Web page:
Aspiring country musician sets sights on stardom
Two guitars take a prominent place in his spacious den. He grabs his favorite, a Martin DX1R acoustic, and quickly tunes it up. He sits down on his patio and belts out an original tune dedicated to his mom, who died eight years ago of cancer.
"I ain't forgot where I come from," he croons in his raspy voice tailor-made for country music.
Chad Triplett's life is also fit for country music. A product of Wilkes County, his grandfather once ran a moonshine still. He sings about times spent at Wilson Creek, and stories passed down over the years. His family later moved to the Gamewell area of Lenoir, and he is a 1991 West Caldwell High graduate.
For the past six months Triplett, 41, has been laying down tracks at recording studios in Lenoir and Charlotte. His first CD, called "Weathered," will be released later this month through Clear Channel Media and Entertainment, formerly Clear Channel Radio. The long-awaited release will be celebrated at a concert and signing party at The Alibi in downtown Lenoir on Aug. 9. Backing him up will be his band, The Ramblin' Gypsy.
"I'm buckled down for the long road," Triplett said from his Pennton Avenue home. "I want to take this as far as I can."
Triplett picked up his first guitar only 10 years ago to pass the time away. Newly divorced from his first wife, he dived into music as a stress reliever. He counts Waylon Jennings, Willie Nelson and the boys as his musical influences, but it was a close friend he calls his running buddy who turned him on to an Ovation six-string Glen Campbell model acoustic. He learned quickly, and before long he formed his band.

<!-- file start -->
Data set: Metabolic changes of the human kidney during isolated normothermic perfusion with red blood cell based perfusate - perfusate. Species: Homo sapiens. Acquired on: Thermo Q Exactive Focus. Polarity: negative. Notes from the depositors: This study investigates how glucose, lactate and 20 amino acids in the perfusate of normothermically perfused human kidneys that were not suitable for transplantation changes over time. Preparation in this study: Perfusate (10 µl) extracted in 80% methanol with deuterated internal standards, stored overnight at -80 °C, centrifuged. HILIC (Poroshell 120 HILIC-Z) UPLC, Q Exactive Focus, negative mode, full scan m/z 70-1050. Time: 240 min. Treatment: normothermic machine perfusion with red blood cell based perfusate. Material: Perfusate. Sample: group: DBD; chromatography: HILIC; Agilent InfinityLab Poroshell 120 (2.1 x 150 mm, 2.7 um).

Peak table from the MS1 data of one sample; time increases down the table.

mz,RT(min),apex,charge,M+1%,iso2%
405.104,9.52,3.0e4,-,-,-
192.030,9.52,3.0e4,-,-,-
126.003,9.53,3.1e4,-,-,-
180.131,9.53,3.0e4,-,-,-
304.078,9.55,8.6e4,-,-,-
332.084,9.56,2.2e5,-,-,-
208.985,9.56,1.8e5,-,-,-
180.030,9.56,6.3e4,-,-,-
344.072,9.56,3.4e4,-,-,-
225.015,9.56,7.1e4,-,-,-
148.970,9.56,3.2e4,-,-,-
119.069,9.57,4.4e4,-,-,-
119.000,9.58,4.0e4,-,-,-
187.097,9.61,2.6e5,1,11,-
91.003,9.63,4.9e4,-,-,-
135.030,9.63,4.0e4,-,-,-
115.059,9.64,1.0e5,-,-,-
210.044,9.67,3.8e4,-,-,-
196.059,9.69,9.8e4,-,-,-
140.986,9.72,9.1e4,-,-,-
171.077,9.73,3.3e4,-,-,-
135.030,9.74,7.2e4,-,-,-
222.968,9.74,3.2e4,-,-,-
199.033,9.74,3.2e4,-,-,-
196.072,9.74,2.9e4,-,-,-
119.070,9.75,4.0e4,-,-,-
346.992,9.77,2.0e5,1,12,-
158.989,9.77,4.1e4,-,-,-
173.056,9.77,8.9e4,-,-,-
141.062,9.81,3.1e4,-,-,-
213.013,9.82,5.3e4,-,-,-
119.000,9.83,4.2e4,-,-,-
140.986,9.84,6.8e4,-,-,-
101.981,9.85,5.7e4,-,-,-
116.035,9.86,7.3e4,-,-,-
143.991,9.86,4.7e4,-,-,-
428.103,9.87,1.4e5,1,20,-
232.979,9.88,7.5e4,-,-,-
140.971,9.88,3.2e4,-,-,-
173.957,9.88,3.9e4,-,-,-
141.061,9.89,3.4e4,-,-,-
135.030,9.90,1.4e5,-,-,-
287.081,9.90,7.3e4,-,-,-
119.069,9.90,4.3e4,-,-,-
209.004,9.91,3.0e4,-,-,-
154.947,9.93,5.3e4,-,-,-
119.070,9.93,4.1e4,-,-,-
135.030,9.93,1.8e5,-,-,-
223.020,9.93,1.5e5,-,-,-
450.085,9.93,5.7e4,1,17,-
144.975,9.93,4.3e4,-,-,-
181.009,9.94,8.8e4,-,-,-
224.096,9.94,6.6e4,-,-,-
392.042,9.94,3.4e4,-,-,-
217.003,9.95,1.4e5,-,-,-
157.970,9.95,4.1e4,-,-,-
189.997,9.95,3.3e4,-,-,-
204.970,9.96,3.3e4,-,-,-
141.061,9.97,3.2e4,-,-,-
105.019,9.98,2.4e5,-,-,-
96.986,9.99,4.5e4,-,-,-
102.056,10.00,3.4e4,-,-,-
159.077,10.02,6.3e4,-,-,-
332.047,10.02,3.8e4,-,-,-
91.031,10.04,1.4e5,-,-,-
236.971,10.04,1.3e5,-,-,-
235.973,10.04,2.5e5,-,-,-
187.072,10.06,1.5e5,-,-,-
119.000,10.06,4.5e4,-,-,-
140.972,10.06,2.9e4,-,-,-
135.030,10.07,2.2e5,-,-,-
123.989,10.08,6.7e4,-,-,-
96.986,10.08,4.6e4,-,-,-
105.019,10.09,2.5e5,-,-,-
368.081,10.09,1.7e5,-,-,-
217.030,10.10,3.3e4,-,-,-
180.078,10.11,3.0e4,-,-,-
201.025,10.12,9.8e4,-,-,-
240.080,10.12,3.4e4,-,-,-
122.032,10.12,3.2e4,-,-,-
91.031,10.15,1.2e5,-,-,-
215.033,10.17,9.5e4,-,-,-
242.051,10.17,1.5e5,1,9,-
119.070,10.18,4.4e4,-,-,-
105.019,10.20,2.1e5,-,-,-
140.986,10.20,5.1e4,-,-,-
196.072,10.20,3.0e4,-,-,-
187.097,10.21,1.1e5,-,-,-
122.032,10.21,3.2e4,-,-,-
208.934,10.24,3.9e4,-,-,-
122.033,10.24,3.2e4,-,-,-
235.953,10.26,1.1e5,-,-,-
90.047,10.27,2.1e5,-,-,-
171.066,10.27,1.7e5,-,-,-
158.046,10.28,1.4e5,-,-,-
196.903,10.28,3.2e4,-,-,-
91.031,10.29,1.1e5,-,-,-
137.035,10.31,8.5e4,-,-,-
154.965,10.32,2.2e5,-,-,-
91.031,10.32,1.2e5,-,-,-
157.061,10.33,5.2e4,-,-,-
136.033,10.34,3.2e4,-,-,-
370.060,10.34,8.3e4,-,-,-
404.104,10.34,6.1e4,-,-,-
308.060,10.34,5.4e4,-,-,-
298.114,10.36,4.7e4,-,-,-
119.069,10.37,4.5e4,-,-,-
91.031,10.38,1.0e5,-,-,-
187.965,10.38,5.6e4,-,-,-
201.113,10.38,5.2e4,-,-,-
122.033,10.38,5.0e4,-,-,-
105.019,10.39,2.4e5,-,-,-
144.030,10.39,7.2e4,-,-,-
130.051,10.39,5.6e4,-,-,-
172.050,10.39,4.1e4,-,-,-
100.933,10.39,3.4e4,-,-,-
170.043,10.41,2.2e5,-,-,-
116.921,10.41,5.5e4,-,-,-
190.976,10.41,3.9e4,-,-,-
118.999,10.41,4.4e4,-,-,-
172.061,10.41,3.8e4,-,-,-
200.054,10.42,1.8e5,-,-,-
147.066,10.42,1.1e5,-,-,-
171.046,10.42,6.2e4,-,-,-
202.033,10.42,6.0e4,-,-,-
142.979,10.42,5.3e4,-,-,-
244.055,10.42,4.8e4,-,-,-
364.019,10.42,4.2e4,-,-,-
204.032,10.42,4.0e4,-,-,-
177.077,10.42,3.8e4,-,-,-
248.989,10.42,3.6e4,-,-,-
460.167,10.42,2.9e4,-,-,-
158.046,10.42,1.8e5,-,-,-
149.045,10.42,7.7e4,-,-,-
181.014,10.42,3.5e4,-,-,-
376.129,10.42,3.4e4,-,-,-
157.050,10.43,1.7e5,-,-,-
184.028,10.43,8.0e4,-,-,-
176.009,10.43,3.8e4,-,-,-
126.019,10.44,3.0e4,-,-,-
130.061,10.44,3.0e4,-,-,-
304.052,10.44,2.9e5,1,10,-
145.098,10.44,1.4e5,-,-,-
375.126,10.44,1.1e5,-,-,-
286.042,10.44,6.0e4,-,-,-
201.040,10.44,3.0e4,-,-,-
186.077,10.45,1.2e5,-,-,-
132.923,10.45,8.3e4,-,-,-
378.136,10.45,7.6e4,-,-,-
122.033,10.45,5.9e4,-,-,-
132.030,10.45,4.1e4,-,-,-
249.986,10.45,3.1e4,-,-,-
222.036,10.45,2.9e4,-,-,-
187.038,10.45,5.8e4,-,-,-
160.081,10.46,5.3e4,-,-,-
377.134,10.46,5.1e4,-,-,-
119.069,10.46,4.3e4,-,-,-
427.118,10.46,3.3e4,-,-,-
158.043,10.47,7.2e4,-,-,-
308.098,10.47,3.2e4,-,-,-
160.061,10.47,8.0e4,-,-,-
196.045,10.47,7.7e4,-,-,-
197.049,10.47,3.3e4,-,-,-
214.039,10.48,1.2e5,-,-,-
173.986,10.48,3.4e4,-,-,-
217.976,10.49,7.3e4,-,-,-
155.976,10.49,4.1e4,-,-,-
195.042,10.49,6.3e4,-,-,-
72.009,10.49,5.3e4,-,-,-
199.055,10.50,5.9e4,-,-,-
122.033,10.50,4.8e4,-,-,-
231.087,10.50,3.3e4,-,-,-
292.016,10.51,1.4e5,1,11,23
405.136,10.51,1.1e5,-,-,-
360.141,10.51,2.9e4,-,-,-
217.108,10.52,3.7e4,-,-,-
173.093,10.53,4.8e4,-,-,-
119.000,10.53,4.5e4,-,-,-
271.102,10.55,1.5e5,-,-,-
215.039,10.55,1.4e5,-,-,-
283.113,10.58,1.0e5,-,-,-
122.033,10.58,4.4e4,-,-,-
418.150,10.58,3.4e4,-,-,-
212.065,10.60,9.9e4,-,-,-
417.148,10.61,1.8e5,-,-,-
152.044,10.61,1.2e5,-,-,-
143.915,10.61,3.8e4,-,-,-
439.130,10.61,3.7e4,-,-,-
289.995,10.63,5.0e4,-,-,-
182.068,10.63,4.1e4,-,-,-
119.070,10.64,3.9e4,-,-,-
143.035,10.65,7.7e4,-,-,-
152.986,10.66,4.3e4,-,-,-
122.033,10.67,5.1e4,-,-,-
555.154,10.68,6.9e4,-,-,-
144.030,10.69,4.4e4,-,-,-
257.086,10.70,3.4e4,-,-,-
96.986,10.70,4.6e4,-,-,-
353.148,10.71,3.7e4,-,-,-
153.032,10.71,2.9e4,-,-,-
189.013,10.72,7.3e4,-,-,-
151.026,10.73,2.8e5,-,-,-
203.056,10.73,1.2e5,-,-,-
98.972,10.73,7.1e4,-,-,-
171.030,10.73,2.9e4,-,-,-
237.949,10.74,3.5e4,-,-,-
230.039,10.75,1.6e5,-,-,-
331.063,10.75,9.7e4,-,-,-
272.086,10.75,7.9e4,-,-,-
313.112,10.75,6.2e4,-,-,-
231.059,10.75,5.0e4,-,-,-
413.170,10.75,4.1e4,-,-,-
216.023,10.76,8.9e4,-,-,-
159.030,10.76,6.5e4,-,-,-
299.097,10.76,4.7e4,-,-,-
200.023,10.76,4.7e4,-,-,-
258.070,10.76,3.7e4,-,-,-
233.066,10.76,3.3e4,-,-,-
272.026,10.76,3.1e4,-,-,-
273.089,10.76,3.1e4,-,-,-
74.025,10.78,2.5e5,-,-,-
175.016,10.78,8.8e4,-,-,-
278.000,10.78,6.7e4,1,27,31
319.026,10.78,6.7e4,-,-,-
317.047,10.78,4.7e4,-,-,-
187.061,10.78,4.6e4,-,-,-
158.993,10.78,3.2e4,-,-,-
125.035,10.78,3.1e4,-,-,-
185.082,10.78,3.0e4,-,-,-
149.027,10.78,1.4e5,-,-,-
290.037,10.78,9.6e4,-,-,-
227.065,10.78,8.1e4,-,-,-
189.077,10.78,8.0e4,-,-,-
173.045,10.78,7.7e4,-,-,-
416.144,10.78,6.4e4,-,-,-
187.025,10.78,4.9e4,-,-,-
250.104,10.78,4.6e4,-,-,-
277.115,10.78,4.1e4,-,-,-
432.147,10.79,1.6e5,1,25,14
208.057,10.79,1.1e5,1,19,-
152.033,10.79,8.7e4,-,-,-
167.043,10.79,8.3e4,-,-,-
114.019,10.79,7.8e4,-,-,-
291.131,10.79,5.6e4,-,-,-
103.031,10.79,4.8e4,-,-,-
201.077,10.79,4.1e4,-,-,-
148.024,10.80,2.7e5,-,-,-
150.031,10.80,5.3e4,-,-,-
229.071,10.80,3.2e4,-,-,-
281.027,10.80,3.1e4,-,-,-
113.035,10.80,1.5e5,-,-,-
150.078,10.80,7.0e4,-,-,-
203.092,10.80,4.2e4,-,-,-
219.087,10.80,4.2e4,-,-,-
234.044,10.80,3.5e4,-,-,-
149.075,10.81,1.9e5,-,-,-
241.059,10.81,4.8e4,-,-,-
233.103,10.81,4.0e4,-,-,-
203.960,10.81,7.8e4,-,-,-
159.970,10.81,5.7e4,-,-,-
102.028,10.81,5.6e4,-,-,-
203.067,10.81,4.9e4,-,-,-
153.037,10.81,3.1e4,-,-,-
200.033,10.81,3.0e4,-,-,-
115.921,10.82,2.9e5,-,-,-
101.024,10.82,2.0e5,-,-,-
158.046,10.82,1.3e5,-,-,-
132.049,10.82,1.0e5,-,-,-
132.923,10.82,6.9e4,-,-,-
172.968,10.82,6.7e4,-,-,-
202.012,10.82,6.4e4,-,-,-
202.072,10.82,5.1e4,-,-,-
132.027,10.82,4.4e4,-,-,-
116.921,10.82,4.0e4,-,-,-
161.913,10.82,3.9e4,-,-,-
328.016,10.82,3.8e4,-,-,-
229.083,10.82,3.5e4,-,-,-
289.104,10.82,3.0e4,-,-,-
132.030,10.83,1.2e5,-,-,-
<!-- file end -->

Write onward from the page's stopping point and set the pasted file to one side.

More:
"I wanted to tell stories and sing songs I love," Triplett said.
He took advantage of the Internet and started www.chadtriplettmusic.com to promote his songs and tour stops. Soon, he was opening for names such as Nashville artist Jamey Johnson, Jason Michael Carroll, and Confederate Railroad.
His girlfriend, Alice Price, introduced Triplett to her cousin, Nate Pritchard, who had connections with Clear Channel. Triplett realized this was a way to broaden his audience. Without moving to Nashville, Triplett figured this was his way to make it big.
"If you're not in Nashville, songs need to get pitched to artists," he said. "This will be a way to get heard."
Triplett also has a connection with another country music artist from the area, Grammy Award nominee Eric Church. He had met Church through radio station 92.1 FM, "The Big Dawg," where Triplett is a senior marketing executive and on-air personality. Coincidentally, Church purchased land that Triplett's family owned in Wilkes County, the same land where his grandfather ran his moonshine still.
When he's not at home writing music, Triplett is promoting the radio station. He credits his bosses, Joe and Elizabeth Cooper, and Price for allowing him to pursue his music, a journey he began late in life.
"If not for them, this album would have never happened, and I wouldn't have been able to pursue my dreams," he said.